Reporter David Rosenbaum misses some pretty big points in his piece concentrating on how Louisiana's relatively weak standing in Congress could hurt the state's recovery.
In "Lack of Clout in Congress May Hurt Louisiana's Recovery," Rosenbaum and his headline writer invests Louisiana's fate solely in the pursestrings of the federal government: "But these powerful senators and representatives, who could be counted on to pull strings and twist arms, have recently retired from Congress, and the Louisiana delegation today, in the face of perhaps the state's worst calamity, has no one in a position of authority. It is one of two states (Arkansas is the other) where both senators - David Vitter, a Republican, and Mary L. Landrieu, a Democrat - are under 50. The most prominent of seven representatives, Jim McCrery, is the fifth-ranking Republican on the Ways and Means Committee. No one can say specifically what the diminished influence will mean for the state's efforts to get hurricane relief from Washington, but no one who follows Congress doubts that sooner or later the ramifications will be felt."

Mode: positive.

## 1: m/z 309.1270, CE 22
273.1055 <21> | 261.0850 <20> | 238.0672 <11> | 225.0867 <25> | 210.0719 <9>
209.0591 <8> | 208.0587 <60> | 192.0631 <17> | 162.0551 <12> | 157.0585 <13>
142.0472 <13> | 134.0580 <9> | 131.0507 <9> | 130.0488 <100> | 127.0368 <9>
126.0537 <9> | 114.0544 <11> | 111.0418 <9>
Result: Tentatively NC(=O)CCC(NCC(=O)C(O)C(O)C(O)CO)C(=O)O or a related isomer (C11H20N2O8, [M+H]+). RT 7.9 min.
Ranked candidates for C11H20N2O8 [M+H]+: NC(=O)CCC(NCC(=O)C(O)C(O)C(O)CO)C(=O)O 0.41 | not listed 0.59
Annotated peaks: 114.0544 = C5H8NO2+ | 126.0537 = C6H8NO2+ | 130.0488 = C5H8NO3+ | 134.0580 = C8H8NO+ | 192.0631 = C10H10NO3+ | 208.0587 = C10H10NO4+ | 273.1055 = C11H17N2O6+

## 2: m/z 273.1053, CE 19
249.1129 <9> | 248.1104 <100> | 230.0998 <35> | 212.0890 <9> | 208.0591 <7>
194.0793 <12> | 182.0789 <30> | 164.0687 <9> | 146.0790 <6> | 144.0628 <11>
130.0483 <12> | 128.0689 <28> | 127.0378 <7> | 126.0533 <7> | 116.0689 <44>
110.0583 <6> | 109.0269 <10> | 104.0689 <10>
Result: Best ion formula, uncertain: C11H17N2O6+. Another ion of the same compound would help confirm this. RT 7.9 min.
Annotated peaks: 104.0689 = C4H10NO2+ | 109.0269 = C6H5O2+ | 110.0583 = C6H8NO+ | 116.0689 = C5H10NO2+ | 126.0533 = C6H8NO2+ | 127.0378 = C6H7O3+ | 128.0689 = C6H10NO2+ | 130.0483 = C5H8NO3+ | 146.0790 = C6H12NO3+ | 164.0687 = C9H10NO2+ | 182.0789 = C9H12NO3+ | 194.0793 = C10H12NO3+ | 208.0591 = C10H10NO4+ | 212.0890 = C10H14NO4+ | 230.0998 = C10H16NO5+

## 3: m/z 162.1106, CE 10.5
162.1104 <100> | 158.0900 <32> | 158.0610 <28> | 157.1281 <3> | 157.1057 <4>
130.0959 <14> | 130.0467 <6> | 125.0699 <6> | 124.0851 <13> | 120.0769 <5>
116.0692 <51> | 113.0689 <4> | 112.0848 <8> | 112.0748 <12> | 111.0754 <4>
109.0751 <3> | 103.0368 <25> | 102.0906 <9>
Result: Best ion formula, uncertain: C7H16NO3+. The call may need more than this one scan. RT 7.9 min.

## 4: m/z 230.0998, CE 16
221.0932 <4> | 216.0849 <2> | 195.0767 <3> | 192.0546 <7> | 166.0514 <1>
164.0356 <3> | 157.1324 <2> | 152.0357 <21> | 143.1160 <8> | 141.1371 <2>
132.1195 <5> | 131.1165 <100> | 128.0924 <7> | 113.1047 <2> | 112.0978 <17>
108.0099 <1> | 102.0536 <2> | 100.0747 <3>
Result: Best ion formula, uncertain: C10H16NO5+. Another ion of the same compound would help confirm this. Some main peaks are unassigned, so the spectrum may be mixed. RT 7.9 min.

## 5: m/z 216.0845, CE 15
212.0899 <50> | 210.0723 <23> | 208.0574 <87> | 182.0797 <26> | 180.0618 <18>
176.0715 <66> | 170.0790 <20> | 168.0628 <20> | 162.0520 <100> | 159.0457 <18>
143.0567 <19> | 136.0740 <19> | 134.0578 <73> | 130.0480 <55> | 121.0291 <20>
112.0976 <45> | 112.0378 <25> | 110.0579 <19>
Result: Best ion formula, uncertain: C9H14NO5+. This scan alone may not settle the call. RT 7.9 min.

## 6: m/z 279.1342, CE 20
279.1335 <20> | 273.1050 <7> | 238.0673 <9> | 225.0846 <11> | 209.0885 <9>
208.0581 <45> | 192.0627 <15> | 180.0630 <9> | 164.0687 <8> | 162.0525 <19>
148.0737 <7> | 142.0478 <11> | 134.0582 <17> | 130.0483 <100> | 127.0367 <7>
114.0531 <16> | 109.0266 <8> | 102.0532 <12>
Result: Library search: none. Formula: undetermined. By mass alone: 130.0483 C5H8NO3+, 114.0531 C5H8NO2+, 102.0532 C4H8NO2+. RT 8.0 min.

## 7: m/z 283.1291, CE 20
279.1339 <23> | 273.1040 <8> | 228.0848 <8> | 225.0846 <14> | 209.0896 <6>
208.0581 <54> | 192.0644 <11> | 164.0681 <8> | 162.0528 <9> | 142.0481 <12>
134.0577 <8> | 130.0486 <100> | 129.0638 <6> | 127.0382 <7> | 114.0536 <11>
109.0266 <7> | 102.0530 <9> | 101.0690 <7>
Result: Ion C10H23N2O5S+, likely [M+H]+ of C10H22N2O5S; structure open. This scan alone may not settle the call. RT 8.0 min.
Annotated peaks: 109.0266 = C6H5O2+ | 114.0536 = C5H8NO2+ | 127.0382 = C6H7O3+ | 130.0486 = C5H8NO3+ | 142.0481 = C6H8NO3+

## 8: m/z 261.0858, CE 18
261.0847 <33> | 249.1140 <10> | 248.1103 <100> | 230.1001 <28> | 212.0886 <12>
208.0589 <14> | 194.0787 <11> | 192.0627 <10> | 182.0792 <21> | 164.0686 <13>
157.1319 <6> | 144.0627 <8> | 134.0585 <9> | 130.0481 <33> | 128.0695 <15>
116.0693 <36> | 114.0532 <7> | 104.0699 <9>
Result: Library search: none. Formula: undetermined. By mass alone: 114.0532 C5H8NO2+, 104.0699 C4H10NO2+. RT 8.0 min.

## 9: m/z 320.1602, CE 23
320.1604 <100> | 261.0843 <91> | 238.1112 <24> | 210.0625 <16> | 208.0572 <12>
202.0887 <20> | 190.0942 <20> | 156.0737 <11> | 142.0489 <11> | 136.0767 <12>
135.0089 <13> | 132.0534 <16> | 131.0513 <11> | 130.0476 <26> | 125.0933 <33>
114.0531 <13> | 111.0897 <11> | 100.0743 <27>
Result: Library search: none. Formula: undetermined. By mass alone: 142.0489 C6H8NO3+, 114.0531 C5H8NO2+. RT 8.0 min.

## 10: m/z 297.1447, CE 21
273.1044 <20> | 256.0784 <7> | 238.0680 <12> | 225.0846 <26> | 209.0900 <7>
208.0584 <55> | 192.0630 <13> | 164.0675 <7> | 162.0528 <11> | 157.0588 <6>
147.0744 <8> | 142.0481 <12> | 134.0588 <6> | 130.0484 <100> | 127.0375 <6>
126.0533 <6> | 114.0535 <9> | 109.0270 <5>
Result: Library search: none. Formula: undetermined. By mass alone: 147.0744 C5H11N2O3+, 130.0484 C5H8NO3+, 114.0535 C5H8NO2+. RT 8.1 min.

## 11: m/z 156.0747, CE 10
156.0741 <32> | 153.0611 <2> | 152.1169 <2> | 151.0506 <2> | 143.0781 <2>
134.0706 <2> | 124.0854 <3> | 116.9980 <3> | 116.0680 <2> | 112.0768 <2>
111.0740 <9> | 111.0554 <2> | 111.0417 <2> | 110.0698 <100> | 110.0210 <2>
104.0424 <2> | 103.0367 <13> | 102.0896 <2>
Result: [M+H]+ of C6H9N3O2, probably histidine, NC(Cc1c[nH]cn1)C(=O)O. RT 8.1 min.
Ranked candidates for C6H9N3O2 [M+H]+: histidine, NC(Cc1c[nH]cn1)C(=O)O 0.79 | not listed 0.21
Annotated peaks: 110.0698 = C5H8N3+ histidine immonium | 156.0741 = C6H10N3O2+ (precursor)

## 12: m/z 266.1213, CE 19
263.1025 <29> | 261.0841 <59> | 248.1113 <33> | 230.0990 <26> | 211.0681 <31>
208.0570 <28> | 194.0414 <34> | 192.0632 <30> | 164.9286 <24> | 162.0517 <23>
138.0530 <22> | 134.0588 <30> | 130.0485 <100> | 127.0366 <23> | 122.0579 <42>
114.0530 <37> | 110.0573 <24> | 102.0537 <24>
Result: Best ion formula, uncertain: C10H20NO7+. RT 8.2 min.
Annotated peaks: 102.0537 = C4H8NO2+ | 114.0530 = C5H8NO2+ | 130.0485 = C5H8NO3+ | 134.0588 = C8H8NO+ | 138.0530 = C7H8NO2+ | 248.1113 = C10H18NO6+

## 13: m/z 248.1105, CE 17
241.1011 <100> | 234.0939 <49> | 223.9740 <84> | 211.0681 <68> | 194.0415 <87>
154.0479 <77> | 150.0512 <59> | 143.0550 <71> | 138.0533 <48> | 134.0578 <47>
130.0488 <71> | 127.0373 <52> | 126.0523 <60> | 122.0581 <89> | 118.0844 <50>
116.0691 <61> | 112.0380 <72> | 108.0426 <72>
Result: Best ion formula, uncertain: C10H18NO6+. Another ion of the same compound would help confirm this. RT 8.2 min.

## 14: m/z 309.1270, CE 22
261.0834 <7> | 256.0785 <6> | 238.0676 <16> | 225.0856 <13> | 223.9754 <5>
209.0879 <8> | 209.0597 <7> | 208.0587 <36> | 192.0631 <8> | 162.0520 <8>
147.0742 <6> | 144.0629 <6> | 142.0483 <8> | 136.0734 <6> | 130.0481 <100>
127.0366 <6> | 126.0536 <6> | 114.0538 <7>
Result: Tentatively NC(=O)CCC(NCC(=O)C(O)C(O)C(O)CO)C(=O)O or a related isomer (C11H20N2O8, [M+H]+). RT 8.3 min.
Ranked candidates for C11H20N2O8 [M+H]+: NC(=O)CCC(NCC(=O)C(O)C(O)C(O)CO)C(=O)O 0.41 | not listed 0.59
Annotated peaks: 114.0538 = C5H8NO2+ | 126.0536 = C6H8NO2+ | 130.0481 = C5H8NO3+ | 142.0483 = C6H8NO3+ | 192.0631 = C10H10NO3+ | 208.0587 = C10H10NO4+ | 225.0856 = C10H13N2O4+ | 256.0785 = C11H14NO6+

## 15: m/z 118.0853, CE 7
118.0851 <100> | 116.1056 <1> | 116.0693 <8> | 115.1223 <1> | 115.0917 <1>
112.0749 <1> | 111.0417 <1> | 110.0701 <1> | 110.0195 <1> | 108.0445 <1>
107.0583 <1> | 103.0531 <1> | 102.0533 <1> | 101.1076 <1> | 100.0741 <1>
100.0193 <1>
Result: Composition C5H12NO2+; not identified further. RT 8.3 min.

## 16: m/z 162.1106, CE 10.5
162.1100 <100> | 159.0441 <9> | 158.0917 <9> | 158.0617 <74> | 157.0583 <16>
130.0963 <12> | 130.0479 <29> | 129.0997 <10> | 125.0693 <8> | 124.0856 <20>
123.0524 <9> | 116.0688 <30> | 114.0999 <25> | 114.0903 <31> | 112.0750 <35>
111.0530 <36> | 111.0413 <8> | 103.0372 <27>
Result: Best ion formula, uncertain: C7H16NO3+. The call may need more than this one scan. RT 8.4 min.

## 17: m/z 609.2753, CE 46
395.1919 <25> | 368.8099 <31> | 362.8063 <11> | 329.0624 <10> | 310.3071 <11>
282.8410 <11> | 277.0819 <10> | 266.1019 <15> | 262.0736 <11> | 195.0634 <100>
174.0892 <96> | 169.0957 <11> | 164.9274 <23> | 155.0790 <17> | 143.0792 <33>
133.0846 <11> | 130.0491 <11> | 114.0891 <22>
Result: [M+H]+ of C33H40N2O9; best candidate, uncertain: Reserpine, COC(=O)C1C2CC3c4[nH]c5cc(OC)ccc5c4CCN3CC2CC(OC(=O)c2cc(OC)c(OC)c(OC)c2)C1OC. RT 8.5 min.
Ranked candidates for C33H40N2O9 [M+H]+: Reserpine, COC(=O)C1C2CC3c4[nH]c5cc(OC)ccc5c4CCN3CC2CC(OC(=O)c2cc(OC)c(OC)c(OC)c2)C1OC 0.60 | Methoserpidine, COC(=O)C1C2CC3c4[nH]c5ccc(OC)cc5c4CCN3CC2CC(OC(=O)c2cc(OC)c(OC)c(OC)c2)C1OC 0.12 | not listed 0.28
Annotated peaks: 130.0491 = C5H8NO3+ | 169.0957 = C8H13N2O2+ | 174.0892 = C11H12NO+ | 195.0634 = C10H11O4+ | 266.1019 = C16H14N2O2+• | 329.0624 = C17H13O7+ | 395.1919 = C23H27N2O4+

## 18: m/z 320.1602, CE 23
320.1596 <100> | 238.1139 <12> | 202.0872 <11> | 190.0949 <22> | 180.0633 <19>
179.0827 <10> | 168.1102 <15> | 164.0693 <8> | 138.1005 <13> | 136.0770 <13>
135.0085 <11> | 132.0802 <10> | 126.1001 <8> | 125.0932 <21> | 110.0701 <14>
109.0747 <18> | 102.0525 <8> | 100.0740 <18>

Later he writes: "The energy bill that Congress passed and President Bush signed this summer included $2 billion over 10 years for coastal protection and erosion in Louisiana, Mr. Tauzin said. In contrast, he said, a similar bill that was passed by the House last year, when he was chairman, and was then blocked by a filibuster in the Senate, had $15 billion to $20 billion for the same purpose."
By focusing on that minutiae, Rosenbaum ignores the broader question of how wisely (or unwisely) the money was spent, an angle the Washington Post  devoted a front-page story to which showed how during the Bush years Louisiana has gotten more money for Army Corps of Engineers civil works projects than any other state.